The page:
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RIO - Rio Tinto News Story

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Last Trade - 03/08/21

Sector
Basic Materials
Size
Large Cap
Market Cap £100.64bn
Enterprise Value £101.91bn
Revenue £42.02bn
Position in Universe 13th / 1799

Australian Aboriginal opposition mounts to new state heritage laws

Wed 23rd June, 2021 5:45am
MELBOURNE, June 23 (Reuters) - Opposition is mounting from
Australian Indigenous groups to draft Western Australian
heritage legislation as groups say there is little change to
regulations that allowed Rio Tinto to destroy culturally and
historically important caves last year. 
    Rio's  RIO.AX  destruction of the 46,000 year old Juukan
Gorge rock shelters led to a leadership overhaul and a national
inquiry into how heritage of the world's oldest living
continuous culture is managed.  
    The Aboriginal Heritage Action Alliance (AHAA), which
represents the state's senior traditional owners, wrote to 
Aboriginal Affairs Minister Stephen Dawson last week to express
their legal and cultural concerns over the draft bill, which is
set to be introduced in the state parliament later this year, it
said.
    Western Australia has been redrafting its 50-year-old
heritage laws which give the state Aboriginal Affairs minister
the ultimate say in whether miners can destroy heritage sites in
a process that does not allow traditional owner groups to
object. 
    "The bill does not represent ‘best practice’ in the field of
cultural heritage management or protection by any form or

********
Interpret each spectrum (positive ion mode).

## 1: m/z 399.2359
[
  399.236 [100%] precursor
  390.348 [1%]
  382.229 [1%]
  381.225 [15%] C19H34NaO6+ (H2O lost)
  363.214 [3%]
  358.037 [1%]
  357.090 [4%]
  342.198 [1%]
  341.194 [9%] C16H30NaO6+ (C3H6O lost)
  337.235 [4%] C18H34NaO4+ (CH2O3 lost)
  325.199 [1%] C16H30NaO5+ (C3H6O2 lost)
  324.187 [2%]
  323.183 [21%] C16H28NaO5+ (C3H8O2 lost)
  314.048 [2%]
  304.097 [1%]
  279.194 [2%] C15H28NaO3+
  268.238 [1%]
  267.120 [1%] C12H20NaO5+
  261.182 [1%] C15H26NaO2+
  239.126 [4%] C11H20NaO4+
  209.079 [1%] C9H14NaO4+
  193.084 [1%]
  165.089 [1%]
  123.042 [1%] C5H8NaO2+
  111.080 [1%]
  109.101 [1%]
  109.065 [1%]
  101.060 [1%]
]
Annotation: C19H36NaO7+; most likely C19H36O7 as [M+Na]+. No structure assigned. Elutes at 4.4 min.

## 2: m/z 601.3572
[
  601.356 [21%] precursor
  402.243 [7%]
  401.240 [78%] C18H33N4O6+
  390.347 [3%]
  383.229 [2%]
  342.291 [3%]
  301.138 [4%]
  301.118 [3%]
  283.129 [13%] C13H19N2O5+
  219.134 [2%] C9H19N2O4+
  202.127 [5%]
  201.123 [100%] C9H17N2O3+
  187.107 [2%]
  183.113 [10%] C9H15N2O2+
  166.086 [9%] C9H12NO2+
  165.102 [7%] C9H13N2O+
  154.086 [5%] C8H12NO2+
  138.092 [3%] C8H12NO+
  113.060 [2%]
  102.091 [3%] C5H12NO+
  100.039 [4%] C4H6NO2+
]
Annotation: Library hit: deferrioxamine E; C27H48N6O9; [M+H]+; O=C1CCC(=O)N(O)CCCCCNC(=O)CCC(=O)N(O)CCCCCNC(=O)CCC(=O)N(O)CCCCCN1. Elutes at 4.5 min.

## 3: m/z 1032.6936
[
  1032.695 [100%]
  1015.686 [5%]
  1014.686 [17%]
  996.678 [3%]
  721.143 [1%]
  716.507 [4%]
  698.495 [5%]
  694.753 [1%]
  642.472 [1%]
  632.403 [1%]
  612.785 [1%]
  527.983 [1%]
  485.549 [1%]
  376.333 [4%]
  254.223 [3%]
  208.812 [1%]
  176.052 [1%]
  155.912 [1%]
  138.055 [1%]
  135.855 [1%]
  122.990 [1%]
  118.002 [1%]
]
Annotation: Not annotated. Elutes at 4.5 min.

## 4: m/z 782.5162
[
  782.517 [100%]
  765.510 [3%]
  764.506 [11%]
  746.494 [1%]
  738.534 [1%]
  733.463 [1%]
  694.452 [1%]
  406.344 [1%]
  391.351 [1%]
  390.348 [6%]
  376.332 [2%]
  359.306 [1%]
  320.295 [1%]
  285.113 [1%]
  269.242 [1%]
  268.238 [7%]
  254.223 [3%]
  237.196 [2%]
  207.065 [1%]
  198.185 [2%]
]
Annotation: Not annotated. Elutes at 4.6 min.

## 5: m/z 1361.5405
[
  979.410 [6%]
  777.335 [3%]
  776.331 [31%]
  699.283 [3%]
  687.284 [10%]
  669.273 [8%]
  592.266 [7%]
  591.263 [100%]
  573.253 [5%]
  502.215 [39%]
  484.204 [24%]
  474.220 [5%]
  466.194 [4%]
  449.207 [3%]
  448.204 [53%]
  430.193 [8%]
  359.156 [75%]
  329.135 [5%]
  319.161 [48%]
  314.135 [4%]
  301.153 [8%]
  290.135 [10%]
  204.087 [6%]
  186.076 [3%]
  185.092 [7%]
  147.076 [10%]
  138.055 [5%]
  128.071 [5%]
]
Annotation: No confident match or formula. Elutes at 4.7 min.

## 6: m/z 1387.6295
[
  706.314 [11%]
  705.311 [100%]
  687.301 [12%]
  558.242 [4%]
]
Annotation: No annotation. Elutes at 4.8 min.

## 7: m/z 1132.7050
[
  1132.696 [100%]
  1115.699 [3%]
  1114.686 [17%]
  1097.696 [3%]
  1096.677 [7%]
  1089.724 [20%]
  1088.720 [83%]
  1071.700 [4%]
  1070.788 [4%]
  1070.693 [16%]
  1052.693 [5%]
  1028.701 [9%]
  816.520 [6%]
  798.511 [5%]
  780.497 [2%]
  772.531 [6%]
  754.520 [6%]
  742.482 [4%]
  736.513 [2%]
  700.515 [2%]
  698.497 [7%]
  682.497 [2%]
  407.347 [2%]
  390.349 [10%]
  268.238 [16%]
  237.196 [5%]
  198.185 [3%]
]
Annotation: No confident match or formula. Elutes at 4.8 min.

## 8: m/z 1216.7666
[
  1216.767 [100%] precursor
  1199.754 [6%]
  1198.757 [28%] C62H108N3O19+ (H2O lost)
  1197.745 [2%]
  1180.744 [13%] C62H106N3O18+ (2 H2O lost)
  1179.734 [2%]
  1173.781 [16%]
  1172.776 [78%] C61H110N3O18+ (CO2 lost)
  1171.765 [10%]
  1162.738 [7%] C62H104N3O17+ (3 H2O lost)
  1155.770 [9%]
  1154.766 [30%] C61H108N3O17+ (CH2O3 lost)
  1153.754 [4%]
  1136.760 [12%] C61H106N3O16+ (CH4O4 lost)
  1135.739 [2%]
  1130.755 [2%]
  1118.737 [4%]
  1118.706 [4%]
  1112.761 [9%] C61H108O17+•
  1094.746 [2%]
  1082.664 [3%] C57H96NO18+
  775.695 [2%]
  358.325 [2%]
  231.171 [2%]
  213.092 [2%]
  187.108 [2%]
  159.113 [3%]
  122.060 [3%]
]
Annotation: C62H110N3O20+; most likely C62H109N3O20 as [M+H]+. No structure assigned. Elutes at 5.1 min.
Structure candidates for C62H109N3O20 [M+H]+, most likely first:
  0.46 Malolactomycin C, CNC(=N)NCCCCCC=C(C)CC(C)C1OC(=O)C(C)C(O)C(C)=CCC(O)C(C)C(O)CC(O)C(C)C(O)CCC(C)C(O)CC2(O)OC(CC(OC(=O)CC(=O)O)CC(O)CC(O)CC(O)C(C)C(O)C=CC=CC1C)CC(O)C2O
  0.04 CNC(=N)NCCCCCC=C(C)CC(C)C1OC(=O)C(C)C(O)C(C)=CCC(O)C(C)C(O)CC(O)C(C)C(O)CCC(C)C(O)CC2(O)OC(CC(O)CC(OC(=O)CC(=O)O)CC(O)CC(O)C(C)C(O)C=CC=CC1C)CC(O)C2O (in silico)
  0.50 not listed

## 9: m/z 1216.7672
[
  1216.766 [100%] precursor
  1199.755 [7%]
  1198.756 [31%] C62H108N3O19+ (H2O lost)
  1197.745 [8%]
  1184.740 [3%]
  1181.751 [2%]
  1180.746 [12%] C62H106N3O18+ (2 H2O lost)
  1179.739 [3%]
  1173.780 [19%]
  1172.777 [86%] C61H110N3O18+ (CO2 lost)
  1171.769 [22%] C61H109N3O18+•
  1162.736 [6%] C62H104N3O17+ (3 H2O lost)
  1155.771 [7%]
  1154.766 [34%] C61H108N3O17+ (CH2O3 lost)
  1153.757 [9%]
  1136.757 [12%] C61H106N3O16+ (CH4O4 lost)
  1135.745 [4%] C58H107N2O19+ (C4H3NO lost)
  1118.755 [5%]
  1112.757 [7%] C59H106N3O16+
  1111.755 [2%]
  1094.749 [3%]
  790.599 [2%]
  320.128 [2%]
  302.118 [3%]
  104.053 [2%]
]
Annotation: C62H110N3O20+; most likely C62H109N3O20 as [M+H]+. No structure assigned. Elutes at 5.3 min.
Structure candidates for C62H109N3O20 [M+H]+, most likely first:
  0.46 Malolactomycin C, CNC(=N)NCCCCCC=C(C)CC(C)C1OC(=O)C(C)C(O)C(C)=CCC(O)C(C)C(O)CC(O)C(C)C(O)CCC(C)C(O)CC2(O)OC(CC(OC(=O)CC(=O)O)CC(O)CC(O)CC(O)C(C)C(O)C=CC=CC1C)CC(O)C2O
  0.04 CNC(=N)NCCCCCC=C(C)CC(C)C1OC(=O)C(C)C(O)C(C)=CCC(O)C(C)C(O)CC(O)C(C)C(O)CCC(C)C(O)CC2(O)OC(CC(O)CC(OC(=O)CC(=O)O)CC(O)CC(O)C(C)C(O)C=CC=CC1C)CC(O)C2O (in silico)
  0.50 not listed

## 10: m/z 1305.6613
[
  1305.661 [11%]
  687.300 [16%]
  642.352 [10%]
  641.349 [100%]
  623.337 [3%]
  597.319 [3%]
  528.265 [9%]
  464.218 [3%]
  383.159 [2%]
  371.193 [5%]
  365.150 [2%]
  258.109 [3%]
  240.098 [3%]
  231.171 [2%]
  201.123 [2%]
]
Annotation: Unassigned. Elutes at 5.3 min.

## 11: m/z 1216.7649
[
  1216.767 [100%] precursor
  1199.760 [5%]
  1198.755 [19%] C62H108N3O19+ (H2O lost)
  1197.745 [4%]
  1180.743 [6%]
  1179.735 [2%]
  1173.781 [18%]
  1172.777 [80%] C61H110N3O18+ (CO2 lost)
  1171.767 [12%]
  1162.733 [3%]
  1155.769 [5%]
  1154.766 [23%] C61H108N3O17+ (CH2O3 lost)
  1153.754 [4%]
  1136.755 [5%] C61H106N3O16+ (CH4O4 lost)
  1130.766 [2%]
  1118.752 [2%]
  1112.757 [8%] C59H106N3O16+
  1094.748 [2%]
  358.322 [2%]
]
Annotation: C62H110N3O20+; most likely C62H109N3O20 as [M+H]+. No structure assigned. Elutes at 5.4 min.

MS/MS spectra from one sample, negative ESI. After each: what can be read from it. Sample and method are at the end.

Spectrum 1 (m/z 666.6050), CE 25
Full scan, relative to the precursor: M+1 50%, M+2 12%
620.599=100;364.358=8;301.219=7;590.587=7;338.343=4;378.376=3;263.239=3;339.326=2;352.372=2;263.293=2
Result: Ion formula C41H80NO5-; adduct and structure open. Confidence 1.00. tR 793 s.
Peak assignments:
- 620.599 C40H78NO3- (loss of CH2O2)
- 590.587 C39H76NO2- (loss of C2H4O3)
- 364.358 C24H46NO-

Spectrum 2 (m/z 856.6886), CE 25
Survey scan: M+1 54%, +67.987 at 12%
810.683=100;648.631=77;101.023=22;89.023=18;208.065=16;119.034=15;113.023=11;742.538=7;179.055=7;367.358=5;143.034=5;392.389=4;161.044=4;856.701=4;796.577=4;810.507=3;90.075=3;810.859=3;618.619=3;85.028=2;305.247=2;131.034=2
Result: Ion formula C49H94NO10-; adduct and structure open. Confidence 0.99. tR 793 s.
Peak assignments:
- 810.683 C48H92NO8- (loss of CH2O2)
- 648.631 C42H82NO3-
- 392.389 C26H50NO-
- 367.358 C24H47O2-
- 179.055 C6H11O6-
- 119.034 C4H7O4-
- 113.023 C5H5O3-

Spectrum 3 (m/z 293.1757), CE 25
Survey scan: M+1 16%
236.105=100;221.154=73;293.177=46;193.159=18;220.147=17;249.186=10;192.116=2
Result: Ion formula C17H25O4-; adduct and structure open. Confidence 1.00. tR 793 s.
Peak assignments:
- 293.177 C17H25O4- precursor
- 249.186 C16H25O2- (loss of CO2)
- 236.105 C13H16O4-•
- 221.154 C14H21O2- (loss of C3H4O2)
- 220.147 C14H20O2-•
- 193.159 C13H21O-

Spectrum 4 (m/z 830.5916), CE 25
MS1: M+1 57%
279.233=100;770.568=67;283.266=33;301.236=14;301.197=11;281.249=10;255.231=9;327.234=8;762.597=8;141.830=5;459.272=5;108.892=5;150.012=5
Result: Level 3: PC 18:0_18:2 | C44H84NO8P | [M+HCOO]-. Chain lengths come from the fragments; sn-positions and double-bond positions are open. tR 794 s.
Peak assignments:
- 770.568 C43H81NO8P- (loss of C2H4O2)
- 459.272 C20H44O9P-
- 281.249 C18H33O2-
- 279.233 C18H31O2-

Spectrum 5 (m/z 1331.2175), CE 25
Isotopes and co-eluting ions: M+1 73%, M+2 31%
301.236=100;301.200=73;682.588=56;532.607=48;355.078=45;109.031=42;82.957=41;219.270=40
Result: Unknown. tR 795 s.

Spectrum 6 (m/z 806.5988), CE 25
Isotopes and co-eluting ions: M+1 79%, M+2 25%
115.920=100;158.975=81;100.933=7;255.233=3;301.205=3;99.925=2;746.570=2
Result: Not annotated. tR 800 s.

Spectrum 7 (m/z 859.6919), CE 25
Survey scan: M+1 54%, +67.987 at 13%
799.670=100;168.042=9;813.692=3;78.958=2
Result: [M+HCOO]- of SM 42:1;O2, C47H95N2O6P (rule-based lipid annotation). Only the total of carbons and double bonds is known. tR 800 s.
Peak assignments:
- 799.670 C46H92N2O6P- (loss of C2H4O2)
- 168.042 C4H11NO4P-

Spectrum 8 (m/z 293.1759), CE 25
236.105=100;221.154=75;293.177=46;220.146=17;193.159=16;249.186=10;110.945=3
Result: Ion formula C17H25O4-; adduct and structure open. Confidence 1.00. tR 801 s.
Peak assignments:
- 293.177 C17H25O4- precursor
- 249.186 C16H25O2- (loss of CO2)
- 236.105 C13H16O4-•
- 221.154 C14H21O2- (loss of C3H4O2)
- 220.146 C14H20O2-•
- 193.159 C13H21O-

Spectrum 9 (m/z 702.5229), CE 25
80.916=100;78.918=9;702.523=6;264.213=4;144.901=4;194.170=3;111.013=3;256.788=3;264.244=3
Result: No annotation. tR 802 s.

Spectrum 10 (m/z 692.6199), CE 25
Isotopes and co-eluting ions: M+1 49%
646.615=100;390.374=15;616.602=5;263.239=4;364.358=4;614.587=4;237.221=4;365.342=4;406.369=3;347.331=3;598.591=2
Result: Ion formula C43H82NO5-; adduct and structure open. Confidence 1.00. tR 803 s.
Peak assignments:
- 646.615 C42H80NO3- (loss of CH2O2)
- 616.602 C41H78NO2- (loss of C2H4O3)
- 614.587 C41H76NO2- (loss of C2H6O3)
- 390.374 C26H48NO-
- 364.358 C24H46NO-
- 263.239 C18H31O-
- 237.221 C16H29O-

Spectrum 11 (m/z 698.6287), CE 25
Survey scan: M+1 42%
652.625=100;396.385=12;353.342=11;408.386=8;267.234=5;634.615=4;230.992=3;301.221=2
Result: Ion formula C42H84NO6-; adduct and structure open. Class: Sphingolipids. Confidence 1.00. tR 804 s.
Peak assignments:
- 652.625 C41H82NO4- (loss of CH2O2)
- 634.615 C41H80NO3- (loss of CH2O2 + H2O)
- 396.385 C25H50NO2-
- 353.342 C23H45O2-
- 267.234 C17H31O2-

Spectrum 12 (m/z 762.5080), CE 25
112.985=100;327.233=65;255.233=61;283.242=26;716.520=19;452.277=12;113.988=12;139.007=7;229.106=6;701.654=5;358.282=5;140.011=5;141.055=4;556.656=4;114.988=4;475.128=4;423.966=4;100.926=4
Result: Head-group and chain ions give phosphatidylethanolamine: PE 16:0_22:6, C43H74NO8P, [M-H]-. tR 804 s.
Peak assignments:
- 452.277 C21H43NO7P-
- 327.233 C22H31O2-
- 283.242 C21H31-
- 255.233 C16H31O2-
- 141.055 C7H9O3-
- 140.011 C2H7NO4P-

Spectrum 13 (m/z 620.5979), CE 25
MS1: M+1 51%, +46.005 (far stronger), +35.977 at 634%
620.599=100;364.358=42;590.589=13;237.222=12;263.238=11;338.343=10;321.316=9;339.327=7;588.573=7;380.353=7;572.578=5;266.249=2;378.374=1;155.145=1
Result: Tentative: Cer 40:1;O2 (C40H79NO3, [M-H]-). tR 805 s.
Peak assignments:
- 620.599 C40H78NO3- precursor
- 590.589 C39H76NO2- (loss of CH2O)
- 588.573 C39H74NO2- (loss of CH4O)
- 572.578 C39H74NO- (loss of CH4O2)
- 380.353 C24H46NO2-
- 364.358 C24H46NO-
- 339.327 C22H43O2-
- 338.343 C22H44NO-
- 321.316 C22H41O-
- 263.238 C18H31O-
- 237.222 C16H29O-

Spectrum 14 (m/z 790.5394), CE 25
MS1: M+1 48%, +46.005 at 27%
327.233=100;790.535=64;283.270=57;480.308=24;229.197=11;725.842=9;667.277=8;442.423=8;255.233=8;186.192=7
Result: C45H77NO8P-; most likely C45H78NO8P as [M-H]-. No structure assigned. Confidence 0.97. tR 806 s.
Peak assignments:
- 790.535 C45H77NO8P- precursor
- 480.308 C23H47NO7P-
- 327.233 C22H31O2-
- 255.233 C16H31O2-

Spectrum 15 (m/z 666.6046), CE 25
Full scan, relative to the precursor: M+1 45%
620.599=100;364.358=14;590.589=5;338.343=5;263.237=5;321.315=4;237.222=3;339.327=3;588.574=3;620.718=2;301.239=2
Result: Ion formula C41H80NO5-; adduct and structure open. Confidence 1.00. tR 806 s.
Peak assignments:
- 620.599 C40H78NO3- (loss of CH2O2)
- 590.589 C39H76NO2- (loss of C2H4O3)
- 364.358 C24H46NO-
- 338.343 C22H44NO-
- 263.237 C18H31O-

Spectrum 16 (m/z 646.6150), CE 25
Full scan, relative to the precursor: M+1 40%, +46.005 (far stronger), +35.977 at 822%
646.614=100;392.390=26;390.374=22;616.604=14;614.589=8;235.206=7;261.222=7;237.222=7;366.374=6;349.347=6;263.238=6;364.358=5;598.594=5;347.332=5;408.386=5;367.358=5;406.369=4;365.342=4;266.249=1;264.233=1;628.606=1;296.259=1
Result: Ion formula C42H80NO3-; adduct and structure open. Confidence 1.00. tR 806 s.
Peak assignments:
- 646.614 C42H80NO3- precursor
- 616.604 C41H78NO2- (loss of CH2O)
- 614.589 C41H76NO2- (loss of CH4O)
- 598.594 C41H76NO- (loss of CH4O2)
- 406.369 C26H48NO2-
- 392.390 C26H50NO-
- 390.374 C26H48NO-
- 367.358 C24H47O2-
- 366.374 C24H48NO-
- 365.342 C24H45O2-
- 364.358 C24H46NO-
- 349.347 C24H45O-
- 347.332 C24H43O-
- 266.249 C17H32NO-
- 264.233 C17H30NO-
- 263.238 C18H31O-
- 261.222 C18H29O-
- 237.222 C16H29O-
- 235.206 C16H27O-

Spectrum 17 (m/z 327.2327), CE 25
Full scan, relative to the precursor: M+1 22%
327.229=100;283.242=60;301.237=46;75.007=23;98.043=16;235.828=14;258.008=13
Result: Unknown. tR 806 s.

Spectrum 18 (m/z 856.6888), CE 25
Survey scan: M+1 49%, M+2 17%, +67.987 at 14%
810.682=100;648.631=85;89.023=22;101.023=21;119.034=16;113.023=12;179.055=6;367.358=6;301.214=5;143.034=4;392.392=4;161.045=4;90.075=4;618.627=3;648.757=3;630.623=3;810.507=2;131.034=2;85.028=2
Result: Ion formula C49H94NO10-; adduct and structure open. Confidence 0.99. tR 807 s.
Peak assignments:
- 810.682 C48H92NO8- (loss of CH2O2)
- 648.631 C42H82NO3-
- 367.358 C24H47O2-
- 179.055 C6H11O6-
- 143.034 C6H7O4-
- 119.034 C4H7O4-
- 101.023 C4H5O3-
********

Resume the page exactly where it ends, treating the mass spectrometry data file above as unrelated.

measure," the AHAA said in a statement.
    "The bill affords the minister unfettered and unsupervised
power to make decisions in respect of cultural heritage and that
... this contravenes both the objects of the bill and the terms
of UNDRIP."
    UNDRIP is the United Nations regulation on the rights of
Indigenous people. The minister's office had no immediate
comment.
    The group called on the minister to withdraw the bill and
start mediation with traditional owners to design best practice
reform. 
    "The terms and operations of the bill amount to and will
result in large-scale interference, damage and destruction of
areas of cultural heritage for which we, the holders of this
cultural heritage, give no consent, nor, under the terms and
operations of this bill, have the ability to stop."

 (Reporting by Melanie Burton; Editing by Raju Gopalakrishnan)
 ((melanie.burton@thomsonreuters.com Twitter: @MelanieMetals;
+613 9286 1421; Reuters Messaging:
melanie.burton.thomsonreuters.com@reuters.net))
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